Michael's CD is the perfect soundtrack to an elegant dinner at home. Gorgeous piano playing to compliment the perfect Pinot Noir. It's a must listen. ” - Mara Davis

— 92.9 DaveFM, Atlanta, GA

Medicine and Music-A Gwinnett doctor harmonizes his career and his love for performing jazz. Michael Stechison, M.D., Ph.D. , a neurosurgeon from Toronto has 20 years of experience under his belt, the last four of which he has spent at Gwinnett Medical Center. Dr. Stechison attended the Univeristy of Toronto for medical school, and his private practice is Greater Atlanta Neurosurgery P.C. He practices at both Gwinnett Medical Center and Emory Crawford Long Hospital. In addition to his busy calling as a neurosurgeon, Dr. Stechison is a jazz pianist and vocalist and performs regularly at the Lil' River Grille in downtown Lawrenceville. Dr. Stechison trained in classical piano at the Royal Conservatory of Music in Toronto. "To me, harmony in music is analogous to the relationship of color to paining." Dr. Stechison says, "It is the element that captivates me most.” - Vigor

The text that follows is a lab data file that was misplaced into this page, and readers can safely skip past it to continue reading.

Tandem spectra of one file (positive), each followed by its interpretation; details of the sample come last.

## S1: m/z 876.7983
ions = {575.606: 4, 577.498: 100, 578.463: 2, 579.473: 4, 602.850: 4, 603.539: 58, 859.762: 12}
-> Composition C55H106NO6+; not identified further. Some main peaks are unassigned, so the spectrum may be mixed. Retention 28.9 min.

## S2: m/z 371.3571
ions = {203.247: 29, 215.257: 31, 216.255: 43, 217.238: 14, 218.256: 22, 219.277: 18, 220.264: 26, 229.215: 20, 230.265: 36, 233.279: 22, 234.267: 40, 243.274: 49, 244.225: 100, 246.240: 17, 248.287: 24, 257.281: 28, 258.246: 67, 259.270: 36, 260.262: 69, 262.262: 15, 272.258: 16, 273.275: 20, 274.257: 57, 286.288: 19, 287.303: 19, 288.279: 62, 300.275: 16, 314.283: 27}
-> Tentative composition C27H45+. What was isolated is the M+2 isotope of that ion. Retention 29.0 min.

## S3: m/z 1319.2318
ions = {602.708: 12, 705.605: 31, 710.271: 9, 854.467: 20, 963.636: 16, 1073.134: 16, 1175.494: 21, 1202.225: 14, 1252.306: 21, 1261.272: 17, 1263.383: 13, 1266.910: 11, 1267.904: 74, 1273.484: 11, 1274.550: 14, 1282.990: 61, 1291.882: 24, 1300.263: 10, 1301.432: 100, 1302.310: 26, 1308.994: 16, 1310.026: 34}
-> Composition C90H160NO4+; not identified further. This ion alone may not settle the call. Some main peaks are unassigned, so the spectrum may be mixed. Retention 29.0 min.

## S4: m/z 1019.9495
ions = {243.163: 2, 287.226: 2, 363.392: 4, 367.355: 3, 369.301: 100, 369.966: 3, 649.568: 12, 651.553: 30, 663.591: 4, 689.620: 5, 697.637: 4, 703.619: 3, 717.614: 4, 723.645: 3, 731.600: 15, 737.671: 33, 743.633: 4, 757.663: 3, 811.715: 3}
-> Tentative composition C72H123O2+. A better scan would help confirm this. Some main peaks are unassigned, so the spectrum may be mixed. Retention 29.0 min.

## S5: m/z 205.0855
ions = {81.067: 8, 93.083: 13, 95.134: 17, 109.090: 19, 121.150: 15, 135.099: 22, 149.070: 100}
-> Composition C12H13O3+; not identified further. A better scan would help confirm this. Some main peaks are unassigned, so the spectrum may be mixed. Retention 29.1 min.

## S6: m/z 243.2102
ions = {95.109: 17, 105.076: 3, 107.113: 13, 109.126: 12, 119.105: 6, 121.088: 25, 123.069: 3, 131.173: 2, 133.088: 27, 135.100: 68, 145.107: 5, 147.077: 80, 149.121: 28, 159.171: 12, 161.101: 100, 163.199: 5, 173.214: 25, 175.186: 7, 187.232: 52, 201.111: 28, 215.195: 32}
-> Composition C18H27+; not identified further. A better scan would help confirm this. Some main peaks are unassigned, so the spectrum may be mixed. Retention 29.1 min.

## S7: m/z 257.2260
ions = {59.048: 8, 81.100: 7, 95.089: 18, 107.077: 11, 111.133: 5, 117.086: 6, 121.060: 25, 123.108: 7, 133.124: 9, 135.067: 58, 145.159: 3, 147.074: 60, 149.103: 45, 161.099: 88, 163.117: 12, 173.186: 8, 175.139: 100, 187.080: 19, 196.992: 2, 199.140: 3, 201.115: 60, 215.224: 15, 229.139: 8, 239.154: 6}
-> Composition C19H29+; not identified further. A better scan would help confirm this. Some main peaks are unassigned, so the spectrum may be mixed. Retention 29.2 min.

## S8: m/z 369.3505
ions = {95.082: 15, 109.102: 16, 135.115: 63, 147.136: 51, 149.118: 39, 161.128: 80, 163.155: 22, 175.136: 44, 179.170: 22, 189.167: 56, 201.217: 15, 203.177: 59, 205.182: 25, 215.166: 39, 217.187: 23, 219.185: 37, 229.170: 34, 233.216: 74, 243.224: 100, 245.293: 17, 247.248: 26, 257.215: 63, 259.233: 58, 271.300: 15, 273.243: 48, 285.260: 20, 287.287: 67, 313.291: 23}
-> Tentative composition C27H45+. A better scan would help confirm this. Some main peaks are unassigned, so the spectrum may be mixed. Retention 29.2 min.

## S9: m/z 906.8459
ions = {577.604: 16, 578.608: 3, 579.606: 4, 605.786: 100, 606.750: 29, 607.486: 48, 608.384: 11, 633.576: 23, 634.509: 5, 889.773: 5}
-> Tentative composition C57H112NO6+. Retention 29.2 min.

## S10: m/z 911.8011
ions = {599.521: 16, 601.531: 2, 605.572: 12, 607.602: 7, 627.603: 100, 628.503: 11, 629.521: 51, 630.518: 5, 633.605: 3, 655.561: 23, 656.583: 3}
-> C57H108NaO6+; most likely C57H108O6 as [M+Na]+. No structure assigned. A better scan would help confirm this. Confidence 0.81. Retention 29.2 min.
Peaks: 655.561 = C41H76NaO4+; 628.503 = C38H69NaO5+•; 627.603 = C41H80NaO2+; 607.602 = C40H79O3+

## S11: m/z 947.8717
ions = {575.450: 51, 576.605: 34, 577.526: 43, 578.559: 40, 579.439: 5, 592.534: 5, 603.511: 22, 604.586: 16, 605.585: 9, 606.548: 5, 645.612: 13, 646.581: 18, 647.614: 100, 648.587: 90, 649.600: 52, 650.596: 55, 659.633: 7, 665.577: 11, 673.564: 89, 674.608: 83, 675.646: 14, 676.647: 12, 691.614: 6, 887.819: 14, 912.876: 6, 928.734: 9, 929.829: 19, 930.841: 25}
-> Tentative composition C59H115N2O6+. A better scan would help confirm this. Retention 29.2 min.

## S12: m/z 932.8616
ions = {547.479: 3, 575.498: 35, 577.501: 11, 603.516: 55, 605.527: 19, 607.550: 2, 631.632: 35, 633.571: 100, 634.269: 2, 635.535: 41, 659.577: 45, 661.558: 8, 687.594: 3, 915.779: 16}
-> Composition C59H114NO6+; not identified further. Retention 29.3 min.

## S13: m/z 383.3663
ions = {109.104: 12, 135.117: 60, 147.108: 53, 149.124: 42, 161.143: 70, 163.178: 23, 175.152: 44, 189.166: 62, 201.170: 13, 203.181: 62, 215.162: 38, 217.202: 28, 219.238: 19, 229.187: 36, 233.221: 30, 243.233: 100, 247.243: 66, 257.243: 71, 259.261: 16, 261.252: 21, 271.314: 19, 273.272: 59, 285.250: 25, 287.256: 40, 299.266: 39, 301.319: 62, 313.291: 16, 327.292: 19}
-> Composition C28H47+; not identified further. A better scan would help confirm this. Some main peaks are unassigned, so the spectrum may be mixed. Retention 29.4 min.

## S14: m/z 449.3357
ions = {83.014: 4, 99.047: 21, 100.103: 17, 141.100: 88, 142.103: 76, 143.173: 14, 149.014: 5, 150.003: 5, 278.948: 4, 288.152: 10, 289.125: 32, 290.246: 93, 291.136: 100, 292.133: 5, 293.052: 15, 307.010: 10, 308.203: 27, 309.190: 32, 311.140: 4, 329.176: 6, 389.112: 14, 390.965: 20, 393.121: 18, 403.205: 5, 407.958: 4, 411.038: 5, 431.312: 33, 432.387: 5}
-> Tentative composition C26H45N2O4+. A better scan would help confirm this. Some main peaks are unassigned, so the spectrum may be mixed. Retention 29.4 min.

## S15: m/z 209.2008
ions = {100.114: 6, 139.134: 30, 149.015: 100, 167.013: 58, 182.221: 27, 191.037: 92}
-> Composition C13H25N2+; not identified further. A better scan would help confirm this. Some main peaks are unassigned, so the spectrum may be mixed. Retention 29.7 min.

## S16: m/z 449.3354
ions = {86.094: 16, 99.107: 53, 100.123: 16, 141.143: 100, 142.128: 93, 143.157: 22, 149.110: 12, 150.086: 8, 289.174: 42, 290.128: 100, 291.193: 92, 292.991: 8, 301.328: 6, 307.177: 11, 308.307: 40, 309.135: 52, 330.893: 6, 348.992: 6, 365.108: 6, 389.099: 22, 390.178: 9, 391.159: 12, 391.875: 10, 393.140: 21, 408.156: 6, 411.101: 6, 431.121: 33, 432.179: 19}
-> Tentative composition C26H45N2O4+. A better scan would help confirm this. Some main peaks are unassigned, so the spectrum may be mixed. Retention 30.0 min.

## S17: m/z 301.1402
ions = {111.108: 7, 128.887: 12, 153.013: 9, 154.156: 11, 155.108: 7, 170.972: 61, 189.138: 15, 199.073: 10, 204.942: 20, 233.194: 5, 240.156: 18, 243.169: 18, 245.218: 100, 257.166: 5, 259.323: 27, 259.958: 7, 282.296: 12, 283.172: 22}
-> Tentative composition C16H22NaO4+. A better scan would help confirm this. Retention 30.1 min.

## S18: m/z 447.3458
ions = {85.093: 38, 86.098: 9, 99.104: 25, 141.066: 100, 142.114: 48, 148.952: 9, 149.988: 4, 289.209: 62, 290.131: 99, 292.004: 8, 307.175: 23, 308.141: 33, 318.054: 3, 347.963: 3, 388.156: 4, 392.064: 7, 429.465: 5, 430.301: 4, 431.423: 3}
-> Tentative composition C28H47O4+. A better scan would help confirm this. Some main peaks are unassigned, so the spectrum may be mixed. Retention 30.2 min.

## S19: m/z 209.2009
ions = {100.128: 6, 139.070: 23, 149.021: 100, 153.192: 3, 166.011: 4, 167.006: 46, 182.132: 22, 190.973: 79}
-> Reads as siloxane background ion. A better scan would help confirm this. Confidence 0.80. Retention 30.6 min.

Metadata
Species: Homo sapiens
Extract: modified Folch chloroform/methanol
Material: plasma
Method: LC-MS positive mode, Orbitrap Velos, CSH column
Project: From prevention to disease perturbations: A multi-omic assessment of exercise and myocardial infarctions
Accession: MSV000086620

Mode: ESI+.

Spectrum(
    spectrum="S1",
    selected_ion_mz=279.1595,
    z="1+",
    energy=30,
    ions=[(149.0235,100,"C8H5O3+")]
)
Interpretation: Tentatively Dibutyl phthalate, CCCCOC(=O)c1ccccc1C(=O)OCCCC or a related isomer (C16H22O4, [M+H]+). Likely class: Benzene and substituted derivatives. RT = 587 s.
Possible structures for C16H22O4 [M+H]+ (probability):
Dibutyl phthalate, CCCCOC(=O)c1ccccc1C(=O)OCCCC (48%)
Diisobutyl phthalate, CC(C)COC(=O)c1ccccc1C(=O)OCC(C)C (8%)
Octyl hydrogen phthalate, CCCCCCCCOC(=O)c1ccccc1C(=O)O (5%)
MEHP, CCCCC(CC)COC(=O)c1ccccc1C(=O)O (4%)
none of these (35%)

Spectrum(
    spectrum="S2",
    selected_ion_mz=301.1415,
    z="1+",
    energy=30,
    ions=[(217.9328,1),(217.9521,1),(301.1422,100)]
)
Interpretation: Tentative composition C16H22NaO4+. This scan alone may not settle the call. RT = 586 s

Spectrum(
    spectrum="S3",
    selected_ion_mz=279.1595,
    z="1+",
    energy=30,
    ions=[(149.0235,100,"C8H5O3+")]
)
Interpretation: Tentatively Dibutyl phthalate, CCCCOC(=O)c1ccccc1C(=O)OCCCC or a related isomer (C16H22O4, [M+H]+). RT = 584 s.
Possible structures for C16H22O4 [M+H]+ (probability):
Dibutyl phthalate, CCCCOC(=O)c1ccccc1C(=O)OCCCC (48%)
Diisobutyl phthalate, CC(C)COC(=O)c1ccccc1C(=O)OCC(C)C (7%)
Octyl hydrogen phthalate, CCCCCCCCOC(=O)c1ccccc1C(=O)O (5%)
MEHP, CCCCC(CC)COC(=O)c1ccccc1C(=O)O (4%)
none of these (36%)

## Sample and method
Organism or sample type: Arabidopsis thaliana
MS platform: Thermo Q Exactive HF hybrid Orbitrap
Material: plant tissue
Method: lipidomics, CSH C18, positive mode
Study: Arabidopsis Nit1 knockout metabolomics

— Vigor Magazine - Summer 2008

Notes of a Neurosurgeon. Doctor by day, piano man by night. Michael Stechison makes music when he's not using his hands for medicine. In Living Section” - Gracie Bonds Staples

Atlanta Journal Constitution